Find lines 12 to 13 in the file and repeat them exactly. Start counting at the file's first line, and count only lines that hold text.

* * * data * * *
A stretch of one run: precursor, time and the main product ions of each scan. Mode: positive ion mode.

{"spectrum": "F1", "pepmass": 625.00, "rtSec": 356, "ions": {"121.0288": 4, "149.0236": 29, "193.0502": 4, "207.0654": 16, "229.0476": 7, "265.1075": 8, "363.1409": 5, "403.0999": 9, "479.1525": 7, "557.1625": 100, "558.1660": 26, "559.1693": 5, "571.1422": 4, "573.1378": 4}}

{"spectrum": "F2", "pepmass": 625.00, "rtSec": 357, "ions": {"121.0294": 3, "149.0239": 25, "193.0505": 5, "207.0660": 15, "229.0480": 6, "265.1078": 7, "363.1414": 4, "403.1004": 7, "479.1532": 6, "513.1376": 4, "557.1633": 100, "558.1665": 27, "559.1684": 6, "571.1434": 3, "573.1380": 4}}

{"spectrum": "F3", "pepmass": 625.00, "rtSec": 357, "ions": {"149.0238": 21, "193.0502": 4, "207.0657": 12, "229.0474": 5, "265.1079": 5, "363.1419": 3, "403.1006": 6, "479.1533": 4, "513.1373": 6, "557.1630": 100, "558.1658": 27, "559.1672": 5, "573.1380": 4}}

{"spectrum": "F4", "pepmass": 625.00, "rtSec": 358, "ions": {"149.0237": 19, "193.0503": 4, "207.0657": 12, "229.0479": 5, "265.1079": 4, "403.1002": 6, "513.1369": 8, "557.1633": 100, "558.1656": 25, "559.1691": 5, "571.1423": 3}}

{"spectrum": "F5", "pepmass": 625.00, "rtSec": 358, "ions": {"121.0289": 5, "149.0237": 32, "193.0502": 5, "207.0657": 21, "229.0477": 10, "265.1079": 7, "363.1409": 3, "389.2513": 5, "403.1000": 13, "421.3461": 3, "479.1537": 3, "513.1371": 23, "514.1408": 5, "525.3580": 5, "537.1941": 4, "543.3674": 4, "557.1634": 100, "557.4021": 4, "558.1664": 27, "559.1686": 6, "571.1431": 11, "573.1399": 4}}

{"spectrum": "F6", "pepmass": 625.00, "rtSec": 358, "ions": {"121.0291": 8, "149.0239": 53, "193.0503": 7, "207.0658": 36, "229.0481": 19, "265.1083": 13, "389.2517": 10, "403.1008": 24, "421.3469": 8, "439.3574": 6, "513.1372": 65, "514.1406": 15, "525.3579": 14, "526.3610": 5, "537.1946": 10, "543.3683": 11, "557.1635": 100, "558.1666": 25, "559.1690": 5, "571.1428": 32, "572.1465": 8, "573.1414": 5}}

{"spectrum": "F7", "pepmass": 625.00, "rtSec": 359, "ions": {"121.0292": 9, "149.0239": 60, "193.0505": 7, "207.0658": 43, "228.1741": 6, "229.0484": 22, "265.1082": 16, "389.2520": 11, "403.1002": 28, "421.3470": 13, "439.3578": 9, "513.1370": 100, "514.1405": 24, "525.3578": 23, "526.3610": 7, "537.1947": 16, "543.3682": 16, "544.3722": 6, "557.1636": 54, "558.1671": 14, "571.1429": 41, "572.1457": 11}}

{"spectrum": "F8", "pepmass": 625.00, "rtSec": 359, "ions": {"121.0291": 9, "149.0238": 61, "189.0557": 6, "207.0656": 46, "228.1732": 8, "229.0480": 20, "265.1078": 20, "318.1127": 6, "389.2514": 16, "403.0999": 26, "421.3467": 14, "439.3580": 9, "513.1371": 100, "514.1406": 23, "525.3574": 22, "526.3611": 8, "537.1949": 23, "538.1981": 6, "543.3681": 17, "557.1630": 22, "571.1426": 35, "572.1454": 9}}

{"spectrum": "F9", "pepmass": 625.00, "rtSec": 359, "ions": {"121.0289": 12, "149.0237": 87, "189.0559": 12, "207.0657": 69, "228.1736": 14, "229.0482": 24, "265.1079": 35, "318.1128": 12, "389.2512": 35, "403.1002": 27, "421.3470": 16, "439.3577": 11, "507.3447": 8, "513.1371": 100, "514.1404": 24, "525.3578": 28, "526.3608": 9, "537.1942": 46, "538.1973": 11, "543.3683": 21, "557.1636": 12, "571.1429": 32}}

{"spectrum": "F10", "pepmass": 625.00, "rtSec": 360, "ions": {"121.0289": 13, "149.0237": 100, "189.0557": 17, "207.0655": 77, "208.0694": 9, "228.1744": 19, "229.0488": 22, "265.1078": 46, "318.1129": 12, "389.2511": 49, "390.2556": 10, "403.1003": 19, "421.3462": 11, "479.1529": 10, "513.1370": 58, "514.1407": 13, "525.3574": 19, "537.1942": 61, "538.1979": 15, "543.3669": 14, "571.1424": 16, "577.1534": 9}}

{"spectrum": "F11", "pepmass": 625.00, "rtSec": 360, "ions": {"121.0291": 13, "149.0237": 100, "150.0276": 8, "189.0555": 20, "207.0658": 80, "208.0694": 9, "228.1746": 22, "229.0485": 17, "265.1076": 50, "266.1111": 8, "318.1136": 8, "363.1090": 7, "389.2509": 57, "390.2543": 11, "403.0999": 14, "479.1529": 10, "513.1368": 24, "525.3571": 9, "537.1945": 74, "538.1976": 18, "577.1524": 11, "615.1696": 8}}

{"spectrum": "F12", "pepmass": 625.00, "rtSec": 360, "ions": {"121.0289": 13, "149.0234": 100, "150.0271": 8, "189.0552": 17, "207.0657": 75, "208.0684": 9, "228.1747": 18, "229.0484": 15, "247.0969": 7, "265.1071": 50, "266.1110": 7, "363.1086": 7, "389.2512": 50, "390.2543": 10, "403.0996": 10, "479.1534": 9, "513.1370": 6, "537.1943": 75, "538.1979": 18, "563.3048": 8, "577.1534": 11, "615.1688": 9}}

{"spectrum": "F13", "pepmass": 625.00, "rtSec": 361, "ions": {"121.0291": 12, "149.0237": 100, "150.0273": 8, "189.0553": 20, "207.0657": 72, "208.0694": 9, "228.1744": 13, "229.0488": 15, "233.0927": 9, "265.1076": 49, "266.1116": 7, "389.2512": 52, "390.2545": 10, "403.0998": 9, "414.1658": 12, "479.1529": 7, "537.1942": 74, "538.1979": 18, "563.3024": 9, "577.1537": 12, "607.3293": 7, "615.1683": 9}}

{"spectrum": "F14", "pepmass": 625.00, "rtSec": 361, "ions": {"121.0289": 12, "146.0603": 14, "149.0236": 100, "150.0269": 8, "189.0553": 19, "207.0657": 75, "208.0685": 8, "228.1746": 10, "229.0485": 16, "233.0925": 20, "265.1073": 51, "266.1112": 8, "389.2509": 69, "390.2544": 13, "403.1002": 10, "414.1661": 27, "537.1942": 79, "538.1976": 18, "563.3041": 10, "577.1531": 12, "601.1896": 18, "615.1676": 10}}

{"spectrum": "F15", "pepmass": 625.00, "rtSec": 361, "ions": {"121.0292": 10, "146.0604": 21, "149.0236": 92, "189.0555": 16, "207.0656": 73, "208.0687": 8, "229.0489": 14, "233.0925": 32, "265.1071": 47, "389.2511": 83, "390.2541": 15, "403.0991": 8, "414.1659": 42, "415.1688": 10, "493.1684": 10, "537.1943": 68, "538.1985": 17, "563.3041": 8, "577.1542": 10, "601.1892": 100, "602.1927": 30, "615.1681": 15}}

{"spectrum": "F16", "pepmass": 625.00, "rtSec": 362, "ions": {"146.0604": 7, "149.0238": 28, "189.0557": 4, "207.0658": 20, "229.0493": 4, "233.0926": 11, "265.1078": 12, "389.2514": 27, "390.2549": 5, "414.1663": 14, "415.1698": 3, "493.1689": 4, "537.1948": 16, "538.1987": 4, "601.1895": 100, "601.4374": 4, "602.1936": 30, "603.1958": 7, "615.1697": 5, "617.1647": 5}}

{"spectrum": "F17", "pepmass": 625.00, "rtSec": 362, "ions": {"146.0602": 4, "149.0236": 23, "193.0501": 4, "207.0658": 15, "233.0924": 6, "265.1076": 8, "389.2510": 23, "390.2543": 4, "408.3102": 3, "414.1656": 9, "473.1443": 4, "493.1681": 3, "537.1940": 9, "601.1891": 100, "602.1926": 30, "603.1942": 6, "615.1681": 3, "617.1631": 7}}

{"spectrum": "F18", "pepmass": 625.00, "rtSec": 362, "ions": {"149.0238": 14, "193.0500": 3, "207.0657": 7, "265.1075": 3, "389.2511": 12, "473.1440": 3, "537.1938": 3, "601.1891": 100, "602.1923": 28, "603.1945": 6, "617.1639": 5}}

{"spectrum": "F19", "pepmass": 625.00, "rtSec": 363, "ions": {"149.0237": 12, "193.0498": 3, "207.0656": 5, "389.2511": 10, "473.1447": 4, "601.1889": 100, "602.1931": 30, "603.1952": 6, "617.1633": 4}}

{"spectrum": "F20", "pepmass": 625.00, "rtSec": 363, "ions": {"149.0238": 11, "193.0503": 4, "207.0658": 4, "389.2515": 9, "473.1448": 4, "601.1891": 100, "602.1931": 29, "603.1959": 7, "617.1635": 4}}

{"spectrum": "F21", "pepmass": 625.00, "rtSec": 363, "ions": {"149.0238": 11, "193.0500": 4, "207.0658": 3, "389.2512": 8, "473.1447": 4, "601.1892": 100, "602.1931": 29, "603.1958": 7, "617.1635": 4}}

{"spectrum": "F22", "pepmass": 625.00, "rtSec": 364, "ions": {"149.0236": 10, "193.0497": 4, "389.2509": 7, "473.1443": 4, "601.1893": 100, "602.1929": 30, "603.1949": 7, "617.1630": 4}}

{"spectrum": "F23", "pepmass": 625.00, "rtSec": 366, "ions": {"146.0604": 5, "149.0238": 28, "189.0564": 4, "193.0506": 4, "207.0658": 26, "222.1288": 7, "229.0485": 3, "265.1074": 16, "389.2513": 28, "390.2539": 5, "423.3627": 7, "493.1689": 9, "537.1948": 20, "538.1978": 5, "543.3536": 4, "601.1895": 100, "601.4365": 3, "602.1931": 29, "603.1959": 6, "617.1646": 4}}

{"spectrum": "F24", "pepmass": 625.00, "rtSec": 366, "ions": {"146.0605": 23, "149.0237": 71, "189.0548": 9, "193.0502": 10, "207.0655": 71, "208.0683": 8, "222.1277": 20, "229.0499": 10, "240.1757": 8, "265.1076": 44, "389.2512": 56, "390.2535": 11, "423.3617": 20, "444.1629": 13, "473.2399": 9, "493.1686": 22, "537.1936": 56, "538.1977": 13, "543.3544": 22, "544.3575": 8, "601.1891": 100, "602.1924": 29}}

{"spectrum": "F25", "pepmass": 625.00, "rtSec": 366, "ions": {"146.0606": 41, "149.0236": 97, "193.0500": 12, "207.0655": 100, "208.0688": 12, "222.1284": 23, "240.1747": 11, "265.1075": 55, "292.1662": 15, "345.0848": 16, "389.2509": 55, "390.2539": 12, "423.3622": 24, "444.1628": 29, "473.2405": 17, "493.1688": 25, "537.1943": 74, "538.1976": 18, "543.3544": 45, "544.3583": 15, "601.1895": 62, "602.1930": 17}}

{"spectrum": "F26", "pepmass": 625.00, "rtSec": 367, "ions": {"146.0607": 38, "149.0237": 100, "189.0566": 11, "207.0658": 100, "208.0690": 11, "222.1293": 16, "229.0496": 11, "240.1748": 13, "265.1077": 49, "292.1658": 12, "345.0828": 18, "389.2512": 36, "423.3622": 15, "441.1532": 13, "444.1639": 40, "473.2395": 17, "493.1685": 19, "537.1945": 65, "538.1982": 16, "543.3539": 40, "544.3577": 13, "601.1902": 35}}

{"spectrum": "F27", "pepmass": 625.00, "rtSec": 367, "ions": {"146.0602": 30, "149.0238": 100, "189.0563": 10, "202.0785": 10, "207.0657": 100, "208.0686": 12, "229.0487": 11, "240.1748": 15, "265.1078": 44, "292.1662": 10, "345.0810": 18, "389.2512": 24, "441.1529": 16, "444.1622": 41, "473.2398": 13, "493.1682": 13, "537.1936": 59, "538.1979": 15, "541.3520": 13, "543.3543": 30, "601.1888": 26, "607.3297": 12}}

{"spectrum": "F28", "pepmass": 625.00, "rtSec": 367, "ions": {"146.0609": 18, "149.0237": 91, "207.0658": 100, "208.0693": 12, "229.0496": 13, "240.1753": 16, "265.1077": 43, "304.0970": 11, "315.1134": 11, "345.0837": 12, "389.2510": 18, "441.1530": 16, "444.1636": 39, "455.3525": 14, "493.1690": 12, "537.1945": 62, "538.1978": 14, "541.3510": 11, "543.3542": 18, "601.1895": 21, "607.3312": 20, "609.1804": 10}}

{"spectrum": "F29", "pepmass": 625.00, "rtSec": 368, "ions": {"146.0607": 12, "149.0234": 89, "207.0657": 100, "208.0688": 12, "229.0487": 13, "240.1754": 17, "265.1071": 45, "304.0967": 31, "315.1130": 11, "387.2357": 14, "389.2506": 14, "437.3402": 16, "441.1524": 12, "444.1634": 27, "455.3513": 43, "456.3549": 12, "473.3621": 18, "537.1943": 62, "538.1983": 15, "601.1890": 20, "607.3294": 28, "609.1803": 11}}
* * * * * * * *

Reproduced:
{"spectrum": "F11", "pepmass": 625.00, "rtSec": 360, "ions": {"121.0291": 13, "149.0237": 100, "150.0276": 8, "189.0555": 20, "207.0658": 80, "208.0694": 9, "228.1746": 22, "229.0485": 17, "265.1076": 50, "266.1111": 8, "318.1136": 8, "363.1090": 7, "389.2509": 57, "390.2543": 11, "403.0999": 14, "479.1529": 10, "513.1368": 24, "525.3571": 9, "537.1945": 74, "538.1976": 18, "577.1524": 11, "615.1696": 8}}

{"spectrum": "F12", "pepmass": 625.00, "rtSec": 360, "ions": {"121.0289": 13, "149.0234": 100, "150.0271": 8, "189.0552": 17, "207.0657": 75, "208.0684": 9, "228.1747": 18, "229.0484": 15, "247.0969": 7, "265.1071": 50, "266.1110": 7, "363.1086": 7, "389.2512": 50, "390.2543": 10, "403.0996": 10, "479.1534": 9, "513.1370": 6, "537.1943": 75, "538.1979": 18, "563.3048": 8, "577.1534": 11, "615.1688": 9}}